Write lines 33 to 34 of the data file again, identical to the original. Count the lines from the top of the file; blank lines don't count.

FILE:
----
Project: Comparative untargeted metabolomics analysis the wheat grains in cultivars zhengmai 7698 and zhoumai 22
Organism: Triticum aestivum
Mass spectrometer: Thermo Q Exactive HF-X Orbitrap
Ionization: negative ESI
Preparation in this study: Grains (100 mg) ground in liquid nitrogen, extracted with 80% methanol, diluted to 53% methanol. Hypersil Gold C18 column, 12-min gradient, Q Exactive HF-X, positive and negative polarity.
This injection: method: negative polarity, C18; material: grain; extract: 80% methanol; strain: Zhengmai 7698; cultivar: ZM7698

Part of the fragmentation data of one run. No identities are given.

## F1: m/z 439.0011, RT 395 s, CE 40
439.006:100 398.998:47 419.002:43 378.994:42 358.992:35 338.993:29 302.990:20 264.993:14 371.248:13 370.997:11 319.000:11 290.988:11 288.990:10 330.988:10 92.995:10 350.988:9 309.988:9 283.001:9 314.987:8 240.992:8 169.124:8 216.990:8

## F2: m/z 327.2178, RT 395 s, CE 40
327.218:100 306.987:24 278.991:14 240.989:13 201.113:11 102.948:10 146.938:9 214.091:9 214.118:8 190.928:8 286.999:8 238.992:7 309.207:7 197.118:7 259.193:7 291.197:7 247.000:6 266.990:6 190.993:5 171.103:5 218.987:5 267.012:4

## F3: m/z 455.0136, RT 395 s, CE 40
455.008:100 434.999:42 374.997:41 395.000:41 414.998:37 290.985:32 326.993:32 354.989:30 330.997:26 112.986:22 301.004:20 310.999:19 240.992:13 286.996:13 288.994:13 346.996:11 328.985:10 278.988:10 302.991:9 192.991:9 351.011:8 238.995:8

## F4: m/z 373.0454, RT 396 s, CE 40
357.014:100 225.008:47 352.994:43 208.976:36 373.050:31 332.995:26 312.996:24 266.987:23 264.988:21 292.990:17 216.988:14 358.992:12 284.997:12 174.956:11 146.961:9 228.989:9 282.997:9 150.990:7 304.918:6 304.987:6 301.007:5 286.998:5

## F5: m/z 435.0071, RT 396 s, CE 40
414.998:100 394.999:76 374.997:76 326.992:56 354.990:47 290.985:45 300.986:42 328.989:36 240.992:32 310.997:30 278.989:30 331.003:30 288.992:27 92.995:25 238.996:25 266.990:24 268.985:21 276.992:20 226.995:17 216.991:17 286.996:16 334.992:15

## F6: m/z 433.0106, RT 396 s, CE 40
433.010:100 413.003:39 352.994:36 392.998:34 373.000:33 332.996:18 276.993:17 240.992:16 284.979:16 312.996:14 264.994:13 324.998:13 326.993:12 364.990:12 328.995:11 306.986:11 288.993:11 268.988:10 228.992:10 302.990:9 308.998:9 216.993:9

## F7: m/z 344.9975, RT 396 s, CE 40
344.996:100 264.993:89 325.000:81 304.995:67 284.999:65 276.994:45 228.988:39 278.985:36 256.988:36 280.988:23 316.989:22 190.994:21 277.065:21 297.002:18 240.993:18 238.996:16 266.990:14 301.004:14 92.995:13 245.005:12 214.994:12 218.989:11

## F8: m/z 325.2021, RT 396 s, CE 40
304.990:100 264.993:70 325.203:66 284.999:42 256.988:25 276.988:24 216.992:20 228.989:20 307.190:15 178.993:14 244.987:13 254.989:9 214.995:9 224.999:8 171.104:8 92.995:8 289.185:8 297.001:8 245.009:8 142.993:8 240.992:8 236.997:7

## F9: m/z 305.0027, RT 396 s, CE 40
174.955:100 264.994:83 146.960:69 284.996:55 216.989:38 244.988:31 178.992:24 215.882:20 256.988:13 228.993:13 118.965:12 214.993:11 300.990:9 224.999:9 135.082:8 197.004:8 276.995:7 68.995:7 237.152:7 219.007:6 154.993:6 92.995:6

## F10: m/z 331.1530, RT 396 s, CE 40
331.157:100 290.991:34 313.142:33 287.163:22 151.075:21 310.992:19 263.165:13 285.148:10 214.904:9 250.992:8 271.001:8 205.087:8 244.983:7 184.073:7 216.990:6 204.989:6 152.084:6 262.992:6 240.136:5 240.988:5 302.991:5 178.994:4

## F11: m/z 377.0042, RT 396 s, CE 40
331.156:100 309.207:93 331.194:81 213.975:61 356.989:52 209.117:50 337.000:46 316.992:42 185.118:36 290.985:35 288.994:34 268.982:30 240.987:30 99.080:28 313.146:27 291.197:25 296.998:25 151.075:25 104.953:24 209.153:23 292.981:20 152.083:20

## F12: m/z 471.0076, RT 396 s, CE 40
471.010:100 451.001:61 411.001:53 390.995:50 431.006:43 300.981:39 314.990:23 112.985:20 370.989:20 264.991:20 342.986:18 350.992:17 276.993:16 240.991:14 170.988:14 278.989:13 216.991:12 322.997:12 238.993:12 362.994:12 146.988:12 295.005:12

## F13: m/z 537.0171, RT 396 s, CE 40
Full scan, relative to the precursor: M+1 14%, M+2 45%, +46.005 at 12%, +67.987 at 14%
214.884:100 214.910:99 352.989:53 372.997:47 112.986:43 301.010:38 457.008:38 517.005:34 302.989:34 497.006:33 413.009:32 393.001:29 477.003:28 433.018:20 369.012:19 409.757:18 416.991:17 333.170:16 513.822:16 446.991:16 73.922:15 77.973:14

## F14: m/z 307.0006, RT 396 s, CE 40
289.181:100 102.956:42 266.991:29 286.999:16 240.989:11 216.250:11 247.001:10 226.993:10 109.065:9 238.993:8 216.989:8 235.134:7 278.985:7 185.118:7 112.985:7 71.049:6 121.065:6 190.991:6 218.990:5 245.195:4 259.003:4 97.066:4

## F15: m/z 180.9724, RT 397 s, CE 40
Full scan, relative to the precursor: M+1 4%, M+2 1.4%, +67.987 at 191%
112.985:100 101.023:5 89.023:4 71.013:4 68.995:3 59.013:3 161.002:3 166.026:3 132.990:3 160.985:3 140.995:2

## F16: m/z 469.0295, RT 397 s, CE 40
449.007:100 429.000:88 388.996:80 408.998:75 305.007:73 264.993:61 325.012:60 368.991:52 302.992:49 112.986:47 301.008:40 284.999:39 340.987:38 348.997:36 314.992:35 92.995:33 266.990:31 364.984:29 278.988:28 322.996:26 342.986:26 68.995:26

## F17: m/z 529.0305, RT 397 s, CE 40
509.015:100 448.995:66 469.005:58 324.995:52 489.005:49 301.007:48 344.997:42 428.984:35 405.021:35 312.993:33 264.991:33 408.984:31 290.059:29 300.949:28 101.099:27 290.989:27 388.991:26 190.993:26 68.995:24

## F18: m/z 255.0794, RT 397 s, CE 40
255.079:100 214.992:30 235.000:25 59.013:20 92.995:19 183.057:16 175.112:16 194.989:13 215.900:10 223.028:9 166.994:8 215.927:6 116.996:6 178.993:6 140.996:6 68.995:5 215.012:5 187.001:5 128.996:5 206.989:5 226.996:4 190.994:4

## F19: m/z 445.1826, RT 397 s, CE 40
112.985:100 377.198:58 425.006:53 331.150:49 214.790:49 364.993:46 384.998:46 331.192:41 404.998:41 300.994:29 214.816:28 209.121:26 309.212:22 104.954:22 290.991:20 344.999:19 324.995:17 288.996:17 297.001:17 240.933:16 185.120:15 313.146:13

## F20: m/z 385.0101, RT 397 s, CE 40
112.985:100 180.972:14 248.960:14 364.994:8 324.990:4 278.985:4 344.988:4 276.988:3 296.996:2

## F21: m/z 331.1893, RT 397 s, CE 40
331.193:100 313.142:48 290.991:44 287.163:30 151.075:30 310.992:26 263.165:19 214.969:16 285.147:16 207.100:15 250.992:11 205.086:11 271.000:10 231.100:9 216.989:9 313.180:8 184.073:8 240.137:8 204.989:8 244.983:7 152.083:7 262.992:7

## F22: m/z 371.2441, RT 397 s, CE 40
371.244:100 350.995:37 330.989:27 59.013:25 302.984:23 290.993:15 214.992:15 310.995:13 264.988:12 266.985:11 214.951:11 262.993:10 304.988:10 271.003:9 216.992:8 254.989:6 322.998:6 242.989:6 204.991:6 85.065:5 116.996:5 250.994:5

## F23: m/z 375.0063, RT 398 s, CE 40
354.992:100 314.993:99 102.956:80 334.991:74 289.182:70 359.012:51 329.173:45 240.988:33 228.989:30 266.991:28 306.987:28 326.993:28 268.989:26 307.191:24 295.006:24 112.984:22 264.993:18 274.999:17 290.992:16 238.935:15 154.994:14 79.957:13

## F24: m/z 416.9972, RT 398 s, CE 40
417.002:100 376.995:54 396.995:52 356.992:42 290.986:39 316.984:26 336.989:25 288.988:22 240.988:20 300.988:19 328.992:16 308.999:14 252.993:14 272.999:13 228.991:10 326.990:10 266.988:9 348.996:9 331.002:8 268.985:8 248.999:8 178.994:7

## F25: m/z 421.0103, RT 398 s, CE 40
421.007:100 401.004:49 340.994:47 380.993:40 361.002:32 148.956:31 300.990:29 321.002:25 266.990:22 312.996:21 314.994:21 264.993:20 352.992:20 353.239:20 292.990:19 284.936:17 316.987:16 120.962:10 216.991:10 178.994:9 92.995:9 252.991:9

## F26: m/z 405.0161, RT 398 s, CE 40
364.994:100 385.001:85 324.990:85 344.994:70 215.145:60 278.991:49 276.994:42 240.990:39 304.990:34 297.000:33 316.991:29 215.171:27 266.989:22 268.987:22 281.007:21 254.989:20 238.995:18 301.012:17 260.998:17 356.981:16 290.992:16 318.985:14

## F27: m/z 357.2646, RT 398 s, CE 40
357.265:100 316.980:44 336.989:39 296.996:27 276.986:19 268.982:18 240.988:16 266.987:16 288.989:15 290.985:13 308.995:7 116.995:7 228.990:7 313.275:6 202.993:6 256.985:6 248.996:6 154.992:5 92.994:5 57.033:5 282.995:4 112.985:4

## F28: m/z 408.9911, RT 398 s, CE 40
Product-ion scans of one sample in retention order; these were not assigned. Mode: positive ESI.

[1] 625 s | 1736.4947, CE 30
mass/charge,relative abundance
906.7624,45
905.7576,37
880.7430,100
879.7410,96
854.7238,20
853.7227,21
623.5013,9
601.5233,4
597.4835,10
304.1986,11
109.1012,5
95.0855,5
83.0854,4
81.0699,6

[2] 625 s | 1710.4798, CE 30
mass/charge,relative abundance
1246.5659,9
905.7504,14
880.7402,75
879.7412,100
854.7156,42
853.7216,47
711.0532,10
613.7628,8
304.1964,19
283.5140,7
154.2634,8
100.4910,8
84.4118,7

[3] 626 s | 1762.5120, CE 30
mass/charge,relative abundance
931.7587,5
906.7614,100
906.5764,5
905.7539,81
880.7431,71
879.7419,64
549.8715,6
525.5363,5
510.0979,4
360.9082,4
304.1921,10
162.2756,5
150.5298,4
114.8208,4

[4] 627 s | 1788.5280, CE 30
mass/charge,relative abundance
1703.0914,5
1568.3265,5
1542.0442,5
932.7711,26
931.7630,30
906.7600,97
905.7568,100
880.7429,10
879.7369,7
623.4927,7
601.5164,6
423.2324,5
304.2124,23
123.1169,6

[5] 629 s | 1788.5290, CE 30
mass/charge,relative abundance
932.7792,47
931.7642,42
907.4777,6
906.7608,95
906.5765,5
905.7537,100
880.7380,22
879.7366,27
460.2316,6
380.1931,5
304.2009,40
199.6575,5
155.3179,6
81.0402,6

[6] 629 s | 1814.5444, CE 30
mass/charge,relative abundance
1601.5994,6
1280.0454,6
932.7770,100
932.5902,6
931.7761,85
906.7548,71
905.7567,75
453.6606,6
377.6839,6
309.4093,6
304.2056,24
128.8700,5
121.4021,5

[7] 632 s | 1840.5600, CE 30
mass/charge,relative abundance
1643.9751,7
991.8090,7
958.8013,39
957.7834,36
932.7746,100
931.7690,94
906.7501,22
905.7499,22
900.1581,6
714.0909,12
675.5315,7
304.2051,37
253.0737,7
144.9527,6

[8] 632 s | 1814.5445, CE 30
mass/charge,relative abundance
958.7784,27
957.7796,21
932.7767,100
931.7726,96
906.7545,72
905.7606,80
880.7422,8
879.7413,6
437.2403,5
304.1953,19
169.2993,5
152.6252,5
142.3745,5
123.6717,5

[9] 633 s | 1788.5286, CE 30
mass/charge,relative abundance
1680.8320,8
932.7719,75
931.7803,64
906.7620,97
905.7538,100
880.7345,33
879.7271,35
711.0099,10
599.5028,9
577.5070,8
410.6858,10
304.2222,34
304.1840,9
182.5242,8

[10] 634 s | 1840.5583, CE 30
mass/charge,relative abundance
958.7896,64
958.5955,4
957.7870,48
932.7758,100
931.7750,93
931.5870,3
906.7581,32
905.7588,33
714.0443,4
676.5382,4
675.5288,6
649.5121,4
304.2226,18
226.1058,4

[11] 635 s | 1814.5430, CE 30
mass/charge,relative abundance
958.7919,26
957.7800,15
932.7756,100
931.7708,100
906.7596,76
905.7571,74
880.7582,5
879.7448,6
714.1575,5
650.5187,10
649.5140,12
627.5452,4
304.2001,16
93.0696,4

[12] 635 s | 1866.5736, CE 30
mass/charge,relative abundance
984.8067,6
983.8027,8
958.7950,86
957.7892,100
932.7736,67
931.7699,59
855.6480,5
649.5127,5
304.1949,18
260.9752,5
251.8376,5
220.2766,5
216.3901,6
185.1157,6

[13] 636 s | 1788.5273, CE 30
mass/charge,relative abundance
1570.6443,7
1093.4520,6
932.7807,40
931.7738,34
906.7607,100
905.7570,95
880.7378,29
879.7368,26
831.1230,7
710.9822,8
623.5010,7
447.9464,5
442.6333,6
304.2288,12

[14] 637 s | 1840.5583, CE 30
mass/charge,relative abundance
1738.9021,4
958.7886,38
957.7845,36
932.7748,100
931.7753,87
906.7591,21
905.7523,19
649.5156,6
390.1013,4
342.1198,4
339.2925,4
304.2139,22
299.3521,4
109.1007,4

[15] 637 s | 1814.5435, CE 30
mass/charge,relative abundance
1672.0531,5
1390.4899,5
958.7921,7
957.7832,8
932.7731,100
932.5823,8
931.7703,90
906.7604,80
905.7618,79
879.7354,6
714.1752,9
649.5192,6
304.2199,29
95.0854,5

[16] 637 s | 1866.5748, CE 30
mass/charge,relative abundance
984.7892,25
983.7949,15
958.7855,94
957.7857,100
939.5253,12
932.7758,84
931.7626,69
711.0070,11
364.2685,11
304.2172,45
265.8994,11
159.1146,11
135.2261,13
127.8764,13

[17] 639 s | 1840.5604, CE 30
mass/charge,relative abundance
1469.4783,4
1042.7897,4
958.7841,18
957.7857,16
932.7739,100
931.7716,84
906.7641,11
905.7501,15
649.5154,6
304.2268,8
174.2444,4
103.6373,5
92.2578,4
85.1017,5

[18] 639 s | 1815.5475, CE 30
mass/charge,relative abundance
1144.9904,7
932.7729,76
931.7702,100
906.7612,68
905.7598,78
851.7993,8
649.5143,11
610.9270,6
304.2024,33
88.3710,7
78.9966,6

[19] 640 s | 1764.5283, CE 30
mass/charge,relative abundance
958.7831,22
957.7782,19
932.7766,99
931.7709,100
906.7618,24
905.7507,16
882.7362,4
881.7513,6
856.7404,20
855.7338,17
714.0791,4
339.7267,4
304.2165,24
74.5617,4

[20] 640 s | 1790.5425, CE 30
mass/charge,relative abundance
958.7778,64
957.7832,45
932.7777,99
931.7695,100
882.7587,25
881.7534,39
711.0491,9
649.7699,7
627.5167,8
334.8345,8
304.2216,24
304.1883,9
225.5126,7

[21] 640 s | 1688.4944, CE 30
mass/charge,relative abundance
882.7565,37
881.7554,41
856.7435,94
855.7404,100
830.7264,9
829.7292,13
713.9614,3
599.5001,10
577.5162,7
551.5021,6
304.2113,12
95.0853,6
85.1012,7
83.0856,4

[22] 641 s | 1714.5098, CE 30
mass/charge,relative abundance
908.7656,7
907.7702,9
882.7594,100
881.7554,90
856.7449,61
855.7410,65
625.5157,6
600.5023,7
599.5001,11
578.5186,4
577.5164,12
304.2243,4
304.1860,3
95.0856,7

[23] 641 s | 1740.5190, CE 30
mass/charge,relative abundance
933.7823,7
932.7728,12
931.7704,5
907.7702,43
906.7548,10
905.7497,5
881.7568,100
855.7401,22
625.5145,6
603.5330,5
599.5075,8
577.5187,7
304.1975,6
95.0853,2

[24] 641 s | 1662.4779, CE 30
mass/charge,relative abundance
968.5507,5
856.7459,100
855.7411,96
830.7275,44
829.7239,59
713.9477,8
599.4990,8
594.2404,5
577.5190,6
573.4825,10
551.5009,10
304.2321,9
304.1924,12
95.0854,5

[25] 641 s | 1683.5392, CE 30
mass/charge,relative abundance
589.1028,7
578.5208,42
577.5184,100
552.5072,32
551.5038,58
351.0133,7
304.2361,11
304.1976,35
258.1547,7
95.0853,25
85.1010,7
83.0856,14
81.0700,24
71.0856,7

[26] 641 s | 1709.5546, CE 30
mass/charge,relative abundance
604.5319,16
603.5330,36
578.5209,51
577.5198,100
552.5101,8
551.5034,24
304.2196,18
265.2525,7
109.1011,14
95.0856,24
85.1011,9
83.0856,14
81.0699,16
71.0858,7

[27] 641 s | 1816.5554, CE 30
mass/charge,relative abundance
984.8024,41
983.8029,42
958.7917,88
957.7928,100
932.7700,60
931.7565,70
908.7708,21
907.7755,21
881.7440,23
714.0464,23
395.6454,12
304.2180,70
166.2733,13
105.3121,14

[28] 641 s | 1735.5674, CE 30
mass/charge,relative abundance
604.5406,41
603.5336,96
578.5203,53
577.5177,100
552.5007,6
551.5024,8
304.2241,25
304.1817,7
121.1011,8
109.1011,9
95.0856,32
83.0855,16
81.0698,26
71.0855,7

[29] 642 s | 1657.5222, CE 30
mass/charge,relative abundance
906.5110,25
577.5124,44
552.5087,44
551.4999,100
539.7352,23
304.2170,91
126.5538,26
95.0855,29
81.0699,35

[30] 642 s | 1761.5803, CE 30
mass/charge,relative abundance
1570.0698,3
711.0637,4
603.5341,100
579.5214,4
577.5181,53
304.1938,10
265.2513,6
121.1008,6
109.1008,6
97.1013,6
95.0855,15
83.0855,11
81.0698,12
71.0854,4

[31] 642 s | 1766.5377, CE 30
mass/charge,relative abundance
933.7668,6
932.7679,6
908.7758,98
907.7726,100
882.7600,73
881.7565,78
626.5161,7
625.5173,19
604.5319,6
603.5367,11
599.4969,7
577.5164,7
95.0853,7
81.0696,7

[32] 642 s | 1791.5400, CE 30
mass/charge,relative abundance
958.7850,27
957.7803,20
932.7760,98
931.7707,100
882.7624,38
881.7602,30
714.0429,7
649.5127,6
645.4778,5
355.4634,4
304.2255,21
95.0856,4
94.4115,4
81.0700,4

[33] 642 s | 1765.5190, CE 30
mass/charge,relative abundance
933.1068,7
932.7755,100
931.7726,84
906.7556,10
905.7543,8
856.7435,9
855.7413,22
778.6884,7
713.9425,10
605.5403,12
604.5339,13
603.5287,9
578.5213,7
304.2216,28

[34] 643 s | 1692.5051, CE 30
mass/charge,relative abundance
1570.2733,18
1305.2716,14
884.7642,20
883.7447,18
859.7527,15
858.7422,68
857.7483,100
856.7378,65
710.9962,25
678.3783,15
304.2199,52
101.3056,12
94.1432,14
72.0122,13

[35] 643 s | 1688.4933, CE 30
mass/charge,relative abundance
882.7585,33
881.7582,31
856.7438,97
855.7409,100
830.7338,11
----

Full scan, relative to the precursor: M+1 14%, M+2 45%, +46.005 at 12%, +67.987 at 14%
214.884:100 214.910:99 352.989:53 372.997:47 112.986:43 301.010:38 457.008:38 517.005:34 302.989:34 497.006:33 413.009:32 393.001:29 477.003:28 433.018:20 369.012:19 409.757:18 416.991:17 333.170:16 513.822:16 446.991:16 73.922:15 77.973:14